Ford's North American pretax profit was $455 million, excluding special items, up $10 million from a year ago. The automaker said it was benefiting from a strategy to pull back from the fleet market, where vehicles are sold at a discount to government, rental and other companies. Overall, revenue was $20.5 billion, down from $20.7 billion a year ago.

Ford Europe's pretax profit was $211 million, excluding special items, compared with a pretax loss of $525 million a year ago. A large part of that gain was caused by the Ford Focus C-Max, which helped boost automotive revenue to $6.7 billion, up from $5.2 billion a year ago.

The major weakness of Ford's automotive empire is PAG, which Leclair said was hurt by major launches in the Land Rover and Volvo divisions.

Other reasons cited for difficulty in the division: a strong euro, higher operating costs, model changes at Land Rover and Volvo and lower net pricing. Disappointing sales of Jaguar vehicles in the United States, and escalating costs, also were noted.

The unit suffered even though revenues from PAG vehicles improved in the quarter to $6.9 billion, from $6.4 billion a year ago.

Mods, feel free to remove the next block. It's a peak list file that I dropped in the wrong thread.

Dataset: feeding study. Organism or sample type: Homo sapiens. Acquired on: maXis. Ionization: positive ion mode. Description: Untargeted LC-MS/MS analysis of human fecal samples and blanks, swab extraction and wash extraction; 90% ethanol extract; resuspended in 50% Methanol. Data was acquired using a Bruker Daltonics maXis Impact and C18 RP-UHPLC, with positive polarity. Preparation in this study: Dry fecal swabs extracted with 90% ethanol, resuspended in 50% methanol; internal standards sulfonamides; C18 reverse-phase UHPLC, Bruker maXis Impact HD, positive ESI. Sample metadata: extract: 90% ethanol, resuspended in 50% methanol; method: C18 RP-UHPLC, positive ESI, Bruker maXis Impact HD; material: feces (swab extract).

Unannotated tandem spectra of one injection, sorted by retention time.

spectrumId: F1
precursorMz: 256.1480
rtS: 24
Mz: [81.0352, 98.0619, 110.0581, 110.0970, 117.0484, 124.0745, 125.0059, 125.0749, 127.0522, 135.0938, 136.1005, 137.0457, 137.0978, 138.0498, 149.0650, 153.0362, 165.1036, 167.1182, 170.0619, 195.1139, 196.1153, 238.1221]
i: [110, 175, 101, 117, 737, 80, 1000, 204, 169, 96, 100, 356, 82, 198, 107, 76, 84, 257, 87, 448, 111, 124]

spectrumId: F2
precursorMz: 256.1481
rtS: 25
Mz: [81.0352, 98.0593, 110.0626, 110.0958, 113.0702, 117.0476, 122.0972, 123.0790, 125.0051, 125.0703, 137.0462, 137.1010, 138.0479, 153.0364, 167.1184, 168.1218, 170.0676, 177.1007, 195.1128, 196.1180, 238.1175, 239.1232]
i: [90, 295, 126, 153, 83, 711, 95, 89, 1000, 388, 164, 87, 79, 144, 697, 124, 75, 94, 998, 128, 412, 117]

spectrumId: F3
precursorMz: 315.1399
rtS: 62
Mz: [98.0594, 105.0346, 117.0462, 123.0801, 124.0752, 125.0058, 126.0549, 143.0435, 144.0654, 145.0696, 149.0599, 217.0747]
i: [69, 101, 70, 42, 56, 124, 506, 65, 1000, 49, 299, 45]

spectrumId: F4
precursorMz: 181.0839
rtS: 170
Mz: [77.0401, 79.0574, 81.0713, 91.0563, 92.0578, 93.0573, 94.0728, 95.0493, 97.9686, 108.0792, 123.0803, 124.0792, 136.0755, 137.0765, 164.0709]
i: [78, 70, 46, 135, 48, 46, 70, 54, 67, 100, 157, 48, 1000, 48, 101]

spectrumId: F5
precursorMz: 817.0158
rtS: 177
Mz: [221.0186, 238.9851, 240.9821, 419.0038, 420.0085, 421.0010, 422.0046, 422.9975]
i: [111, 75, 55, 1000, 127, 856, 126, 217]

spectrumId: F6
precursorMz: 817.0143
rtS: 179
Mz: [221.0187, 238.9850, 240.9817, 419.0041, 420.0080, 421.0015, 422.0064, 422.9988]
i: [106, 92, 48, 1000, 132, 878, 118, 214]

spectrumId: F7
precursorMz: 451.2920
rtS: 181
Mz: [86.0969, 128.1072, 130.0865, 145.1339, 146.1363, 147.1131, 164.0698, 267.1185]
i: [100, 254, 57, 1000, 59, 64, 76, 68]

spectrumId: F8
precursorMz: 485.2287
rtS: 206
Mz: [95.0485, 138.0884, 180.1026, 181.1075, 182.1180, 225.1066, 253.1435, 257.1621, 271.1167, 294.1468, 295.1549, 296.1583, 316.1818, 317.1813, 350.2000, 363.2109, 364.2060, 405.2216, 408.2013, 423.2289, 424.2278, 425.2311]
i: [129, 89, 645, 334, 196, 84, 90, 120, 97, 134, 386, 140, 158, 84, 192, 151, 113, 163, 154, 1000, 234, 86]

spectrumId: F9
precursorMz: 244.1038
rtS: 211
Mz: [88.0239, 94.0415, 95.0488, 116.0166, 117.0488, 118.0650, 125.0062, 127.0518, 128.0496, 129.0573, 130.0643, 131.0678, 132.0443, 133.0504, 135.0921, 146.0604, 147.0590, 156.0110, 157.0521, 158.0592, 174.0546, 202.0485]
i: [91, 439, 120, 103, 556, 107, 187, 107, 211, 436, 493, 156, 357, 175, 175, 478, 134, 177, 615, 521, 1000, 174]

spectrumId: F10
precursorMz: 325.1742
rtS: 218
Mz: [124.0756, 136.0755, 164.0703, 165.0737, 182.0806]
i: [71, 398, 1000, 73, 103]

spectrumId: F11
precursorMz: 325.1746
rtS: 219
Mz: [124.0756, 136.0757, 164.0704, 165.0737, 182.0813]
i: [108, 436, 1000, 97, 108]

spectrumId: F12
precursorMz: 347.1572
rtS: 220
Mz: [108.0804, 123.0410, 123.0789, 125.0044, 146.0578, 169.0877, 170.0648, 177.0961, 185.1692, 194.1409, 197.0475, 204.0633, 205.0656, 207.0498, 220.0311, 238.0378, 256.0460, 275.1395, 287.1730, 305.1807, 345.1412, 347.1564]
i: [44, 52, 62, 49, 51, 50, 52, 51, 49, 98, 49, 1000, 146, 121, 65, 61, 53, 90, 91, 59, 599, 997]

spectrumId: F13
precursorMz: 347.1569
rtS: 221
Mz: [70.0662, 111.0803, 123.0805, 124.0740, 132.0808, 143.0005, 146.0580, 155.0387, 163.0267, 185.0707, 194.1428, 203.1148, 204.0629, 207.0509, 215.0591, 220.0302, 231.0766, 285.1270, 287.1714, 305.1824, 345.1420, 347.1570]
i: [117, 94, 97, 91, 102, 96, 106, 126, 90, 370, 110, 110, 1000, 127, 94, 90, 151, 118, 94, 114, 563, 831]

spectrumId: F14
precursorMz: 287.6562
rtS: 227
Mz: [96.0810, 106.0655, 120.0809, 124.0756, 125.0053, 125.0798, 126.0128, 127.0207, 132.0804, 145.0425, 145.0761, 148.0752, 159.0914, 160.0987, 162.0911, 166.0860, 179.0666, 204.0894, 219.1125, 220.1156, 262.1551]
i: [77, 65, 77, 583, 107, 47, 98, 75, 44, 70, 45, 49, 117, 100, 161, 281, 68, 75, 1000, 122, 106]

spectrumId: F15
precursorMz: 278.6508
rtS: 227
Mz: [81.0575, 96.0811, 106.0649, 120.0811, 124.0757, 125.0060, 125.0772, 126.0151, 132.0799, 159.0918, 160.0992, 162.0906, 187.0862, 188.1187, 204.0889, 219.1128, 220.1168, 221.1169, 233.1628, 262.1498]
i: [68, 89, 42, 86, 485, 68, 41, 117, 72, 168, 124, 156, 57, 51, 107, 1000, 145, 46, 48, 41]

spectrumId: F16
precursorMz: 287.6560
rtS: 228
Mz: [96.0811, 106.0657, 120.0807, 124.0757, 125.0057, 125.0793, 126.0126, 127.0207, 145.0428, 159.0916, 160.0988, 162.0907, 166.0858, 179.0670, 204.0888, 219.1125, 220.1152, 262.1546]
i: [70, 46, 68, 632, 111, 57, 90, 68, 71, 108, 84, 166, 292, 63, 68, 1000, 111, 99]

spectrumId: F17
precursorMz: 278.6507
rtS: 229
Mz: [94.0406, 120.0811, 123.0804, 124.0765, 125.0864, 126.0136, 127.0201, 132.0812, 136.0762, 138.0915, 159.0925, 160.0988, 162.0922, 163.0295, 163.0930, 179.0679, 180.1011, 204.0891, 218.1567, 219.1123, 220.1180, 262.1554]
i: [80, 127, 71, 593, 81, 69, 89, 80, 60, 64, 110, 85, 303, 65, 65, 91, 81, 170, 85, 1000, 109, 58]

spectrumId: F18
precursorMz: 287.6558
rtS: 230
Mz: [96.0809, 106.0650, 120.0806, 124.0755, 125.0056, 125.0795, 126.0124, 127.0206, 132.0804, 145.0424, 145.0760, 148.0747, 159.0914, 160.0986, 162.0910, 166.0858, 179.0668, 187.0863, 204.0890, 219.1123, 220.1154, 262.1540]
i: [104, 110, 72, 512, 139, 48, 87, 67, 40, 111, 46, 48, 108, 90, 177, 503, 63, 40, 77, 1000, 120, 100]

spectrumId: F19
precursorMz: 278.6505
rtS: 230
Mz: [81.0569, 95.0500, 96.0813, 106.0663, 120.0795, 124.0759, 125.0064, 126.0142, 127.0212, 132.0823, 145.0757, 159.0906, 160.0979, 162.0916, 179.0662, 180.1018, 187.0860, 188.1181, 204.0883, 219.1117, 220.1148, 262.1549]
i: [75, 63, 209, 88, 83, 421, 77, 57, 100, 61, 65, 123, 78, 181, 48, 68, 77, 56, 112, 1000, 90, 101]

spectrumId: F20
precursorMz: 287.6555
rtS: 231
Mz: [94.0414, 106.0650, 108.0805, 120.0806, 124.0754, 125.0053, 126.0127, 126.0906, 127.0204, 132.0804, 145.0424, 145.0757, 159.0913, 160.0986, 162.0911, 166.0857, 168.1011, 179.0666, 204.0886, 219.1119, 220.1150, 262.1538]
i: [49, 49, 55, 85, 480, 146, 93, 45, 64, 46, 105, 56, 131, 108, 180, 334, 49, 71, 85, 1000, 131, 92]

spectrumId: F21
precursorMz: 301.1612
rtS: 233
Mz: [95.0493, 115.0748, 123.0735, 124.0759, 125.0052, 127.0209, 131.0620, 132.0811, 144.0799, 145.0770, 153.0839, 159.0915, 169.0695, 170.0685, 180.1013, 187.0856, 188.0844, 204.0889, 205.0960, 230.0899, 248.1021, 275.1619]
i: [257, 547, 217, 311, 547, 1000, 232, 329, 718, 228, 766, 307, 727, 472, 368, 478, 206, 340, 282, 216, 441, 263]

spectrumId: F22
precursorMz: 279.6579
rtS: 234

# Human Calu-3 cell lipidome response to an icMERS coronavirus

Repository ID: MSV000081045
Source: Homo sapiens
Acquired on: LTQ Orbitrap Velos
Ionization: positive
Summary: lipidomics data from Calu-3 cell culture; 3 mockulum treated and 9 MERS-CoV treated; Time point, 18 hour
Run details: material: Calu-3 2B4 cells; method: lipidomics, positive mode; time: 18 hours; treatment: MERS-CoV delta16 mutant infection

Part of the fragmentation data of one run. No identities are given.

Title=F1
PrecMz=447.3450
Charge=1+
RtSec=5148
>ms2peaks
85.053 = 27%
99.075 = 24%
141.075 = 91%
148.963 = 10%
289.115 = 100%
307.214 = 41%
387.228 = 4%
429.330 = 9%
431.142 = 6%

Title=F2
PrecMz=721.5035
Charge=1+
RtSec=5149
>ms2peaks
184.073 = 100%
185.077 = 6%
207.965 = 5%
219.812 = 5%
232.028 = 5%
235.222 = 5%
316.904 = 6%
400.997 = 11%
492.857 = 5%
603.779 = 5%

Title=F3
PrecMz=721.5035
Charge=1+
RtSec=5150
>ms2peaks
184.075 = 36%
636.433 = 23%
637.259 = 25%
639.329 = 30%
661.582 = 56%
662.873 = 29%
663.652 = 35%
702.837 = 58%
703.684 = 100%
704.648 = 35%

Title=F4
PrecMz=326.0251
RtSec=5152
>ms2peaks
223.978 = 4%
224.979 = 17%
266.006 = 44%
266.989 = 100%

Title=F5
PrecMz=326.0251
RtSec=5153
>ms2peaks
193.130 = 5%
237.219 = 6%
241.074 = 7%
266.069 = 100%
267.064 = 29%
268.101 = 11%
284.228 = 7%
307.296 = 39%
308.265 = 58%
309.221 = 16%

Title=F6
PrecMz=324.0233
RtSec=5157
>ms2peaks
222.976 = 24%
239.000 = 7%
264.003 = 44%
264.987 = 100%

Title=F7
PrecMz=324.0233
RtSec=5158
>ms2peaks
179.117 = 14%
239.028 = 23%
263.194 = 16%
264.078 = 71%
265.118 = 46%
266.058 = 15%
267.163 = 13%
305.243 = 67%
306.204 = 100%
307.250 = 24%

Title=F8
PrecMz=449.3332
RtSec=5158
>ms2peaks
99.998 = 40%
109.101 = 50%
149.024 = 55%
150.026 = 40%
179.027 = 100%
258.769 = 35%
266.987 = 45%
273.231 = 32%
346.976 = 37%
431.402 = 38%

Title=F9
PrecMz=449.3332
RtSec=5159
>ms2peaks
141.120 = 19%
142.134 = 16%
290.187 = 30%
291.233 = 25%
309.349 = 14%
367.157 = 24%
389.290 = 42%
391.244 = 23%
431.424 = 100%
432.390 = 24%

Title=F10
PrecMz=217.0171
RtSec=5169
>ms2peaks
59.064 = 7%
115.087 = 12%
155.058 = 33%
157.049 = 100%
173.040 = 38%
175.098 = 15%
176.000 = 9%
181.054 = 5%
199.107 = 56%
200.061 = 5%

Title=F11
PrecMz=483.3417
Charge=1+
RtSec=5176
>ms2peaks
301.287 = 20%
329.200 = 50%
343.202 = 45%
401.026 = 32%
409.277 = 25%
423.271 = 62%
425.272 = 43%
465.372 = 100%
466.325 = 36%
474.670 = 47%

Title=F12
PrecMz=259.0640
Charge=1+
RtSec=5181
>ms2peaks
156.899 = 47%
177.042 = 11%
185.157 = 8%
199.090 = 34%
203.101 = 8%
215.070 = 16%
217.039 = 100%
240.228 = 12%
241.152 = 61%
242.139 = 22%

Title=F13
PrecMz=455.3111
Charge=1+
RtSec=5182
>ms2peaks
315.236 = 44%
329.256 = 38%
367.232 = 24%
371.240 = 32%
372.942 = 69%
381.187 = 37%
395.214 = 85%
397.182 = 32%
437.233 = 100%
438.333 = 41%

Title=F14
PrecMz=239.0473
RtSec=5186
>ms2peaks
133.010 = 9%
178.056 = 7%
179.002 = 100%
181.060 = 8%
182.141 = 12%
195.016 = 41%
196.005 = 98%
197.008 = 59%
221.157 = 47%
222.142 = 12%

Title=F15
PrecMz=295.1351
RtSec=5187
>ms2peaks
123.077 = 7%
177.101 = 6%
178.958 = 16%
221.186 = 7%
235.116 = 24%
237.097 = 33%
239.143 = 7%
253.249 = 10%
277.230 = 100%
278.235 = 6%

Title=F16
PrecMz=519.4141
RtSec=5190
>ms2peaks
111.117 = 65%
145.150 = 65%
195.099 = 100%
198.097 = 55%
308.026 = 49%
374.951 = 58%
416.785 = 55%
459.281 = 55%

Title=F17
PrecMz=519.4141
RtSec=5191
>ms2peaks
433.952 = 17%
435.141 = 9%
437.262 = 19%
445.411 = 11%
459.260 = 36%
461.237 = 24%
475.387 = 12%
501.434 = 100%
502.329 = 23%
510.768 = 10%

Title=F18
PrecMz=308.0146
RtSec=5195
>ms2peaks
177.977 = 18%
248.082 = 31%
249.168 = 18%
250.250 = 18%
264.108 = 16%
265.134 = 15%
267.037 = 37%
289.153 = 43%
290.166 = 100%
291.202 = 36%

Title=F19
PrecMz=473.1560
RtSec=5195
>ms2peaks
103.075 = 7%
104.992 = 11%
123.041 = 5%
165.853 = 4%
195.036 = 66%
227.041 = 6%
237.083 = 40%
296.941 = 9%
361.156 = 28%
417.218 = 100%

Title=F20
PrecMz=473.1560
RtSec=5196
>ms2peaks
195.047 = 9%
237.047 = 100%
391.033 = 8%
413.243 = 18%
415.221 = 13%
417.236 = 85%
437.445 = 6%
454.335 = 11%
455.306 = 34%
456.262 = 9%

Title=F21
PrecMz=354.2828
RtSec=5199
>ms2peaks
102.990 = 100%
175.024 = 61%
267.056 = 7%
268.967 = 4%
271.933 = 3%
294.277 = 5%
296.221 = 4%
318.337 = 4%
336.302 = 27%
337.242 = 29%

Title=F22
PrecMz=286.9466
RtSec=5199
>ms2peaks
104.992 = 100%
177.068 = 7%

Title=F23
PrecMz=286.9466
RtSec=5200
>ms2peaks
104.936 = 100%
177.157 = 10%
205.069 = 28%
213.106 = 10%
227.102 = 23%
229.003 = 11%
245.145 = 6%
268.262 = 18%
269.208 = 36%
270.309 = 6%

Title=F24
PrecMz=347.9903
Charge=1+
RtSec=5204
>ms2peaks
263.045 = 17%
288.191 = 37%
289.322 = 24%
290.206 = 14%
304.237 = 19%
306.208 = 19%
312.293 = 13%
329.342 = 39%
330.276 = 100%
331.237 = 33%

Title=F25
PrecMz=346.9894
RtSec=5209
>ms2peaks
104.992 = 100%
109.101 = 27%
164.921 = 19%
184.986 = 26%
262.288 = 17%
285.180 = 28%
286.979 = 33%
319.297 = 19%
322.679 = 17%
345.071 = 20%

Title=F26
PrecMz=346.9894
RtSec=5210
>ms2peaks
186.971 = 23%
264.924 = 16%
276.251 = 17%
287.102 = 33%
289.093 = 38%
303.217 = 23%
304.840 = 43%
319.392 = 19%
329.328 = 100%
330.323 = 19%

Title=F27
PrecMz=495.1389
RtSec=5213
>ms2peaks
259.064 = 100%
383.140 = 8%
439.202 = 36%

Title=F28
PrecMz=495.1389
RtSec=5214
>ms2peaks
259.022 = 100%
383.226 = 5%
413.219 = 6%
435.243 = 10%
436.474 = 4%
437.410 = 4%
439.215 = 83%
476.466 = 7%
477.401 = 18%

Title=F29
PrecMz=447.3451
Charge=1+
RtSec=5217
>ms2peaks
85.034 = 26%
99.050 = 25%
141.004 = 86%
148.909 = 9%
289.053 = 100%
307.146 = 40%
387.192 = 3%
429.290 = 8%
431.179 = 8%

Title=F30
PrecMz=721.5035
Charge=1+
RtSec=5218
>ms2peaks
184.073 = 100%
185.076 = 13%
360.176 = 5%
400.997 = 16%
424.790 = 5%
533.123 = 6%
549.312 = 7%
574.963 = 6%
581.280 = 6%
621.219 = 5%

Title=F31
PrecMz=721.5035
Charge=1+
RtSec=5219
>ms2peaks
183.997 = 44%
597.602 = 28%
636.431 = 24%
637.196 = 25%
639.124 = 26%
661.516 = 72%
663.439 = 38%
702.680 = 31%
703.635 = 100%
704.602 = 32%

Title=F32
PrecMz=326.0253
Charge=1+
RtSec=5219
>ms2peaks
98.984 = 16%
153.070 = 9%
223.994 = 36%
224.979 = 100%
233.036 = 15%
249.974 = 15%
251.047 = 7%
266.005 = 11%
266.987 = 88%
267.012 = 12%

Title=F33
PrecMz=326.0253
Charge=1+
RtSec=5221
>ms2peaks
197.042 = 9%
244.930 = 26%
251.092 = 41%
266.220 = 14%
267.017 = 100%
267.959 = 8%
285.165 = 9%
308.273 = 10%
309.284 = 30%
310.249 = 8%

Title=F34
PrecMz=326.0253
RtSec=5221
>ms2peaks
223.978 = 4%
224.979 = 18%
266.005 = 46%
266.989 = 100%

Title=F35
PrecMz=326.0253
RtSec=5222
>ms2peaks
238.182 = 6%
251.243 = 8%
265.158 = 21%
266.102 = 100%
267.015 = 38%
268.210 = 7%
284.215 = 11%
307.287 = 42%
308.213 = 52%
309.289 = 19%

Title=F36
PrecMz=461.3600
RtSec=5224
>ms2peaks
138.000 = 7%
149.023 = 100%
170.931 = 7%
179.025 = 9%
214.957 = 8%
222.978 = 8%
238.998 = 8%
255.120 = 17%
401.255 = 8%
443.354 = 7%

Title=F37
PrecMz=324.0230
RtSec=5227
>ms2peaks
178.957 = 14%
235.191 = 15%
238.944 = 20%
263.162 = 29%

Although Leclair refused to elaborate on what changes might be necessary at PAG, he characterized them as "more subtle . . . they're going to take a little longer to work through."

Some of the additional cost-cutting Ford hopes to accomplish this year will undoubtedly be concentrated at PAG, Leclair said. Leclair noted that Ford's automotive operations will likely see a big improvement in the second half of the year, mostly in the fourth quarter, when Ford launches a variety of products, including the Ford Five Hundred, Freestyle and Escape Hybrid, the Land Rover Discovery/LR3 and the new Ford Focus in Europe.

My first car was a 67 Mustang Coupe, 2nd one was a 67 Cougar XR-7, 3rd one was a 66 Mustang Coupe. Why did I get rid of these cars for ? I know why, because I'm stupid, stupid, stupid.

My next Ford.....